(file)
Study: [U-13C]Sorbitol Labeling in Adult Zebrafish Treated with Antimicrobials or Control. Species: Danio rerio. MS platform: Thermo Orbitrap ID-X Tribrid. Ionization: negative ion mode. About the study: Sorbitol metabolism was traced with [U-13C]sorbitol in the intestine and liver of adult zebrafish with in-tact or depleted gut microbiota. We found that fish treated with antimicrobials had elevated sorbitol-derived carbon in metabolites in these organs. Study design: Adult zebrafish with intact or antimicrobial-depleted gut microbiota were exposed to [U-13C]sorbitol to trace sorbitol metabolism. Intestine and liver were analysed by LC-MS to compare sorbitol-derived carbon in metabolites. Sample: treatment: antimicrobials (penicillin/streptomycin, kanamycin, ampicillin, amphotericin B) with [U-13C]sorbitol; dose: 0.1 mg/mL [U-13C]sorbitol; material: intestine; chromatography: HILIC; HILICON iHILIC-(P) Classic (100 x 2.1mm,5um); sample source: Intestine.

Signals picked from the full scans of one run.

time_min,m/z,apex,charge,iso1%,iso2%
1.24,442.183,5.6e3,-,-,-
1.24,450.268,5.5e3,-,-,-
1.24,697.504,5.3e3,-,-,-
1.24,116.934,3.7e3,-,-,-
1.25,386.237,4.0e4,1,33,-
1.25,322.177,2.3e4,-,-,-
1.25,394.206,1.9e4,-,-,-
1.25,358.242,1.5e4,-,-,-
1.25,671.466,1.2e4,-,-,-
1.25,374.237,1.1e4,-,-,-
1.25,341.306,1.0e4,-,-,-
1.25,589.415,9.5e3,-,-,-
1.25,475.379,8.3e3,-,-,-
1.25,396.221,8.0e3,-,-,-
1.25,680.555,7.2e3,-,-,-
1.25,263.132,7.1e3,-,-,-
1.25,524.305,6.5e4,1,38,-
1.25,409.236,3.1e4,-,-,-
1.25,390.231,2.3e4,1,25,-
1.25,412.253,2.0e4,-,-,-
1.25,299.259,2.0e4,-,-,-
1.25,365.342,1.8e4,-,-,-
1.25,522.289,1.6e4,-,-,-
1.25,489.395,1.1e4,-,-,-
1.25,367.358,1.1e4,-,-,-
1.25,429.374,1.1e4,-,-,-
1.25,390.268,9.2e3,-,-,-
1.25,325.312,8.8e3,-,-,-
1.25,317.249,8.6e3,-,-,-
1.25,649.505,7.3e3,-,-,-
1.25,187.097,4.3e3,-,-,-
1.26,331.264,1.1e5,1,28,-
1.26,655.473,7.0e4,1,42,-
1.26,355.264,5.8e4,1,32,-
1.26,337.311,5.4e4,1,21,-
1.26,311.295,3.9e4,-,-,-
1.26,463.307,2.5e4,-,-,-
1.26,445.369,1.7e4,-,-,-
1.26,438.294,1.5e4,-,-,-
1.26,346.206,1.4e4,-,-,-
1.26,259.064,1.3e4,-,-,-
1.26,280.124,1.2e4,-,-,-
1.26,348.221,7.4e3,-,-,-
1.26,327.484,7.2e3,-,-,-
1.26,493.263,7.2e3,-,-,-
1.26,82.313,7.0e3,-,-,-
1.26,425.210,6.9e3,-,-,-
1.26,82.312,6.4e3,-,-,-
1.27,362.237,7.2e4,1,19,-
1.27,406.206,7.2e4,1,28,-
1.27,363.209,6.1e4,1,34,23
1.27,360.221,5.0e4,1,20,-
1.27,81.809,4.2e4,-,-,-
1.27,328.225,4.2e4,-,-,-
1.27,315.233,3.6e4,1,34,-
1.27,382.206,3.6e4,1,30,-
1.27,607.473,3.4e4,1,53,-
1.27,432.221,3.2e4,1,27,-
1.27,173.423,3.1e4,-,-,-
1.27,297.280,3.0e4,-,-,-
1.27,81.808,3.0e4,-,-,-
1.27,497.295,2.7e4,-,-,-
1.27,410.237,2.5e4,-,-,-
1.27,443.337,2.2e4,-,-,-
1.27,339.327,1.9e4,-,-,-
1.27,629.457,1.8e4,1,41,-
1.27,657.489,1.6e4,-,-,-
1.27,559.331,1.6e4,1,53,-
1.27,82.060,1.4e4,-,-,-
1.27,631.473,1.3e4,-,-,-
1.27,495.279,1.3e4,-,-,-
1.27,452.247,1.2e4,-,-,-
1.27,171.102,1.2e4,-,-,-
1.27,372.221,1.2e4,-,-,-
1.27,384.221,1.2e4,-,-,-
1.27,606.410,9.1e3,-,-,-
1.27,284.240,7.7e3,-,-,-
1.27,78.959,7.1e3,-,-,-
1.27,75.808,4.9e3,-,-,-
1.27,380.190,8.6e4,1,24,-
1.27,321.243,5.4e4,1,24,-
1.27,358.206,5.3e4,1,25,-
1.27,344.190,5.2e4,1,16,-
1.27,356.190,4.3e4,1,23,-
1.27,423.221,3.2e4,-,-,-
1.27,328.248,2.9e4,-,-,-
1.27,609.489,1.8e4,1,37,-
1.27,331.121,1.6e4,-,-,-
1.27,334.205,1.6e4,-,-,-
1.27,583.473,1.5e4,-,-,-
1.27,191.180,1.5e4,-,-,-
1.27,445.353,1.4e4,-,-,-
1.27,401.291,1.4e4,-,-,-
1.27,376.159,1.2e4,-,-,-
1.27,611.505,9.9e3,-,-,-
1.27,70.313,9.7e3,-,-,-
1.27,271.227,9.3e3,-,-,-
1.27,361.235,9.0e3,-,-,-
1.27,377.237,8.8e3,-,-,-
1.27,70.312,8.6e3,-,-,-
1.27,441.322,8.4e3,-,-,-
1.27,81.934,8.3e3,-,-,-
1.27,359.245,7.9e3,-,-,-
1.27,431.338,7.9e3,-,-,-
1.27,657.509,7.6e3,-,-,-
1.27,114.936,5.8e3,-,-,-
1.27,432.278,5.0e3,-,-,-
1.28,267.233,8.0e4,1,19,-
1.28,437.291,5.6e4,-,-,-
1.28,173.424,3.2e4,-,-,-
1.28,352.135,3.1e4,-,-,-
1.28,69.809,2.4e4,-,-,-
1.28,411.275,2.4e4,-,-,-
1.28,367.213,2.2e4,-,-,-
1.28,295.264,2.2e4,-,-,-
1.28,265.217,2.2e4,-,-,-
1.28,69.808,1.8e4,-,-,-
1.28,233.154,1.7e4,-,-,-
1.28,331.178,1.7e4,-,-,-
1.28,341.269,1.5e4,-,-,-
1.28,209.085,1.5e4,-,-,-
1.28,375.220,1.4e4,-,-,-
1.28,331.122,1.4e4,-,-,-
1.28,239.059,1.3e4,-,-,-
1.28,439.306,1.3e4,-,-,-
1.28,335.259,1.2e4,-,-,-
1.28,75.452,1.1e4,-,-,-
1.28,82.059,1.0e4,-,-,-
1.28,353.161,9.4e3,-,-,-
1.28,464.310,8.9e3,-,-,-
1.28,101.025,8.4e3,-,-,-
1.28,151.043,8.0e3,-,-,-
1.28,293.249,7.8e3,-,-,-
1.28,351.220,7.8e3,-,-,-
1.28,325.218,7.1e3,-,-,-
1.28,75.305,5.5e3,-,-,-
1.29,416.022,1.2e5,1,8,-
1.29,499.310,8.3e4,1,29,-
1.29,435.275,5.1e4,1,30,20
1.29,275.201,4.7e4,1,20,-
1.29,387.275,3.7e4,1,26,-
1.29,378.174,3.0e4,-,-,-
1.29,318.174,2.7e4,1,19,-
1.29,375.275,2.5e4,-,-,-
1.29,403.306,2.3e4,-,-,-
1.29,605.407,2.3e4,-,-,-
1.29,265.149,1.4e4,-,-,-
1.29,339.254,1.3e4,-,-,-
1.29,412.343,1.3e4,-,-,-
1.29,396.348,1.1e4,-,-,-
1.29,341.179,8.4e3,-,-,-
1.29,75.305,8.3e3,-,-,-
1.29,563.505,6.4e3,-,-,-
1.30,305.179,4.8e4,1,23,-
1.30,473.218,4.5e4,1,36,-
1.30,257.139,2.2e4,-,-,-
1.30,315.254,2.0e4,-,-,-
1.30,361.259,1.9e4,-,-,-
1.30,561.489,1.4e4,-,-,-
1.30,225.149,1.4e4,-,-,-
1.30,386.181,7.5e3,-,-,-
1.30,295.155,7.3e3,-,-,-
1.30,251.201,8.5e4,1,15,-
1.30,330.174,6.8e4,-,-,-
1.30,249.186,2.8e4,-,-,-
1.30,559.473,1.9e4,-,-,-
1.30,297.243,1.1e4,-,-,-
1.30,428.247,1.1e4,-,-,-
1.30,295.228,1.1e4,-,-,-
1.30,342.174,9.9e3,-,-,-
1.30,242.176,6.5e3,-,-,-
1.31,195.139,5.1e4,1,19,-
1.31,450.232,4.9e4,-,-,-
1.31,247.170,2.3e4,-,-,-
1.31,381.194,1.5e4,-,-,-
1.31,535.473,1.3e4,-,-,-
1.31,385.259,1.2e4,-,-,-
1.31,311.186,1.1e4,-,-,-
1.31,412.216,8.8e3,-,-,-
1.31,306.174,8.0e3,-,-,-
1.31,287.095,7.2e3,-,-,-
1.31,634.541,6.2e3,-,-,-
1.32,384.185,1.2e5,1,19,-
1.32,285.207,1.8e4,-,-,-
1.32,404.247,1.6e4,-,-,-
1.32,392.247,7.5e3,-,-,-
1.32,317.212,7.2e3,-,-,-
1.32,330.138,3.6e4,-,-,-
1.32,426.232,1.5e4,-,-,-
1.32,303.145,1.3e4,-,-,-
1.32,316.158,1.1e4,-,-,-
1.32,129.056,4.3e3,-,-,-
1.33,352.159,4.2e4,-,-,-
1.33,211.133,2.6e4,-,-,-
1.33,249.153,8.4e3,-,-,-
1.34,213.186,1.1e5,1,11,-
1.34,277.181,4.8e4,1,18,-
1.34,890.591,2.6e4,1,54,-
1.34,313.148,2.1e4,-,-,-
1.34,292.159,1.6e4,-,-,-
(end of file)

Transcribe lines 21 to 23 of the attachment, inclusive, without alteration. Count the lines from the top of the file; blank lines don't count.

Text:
1.25,409.236,3.1e4,-,-,-
1.25,390.231,2.3e4,1,25,-
1.25,412.253,2.0e4,-,-,-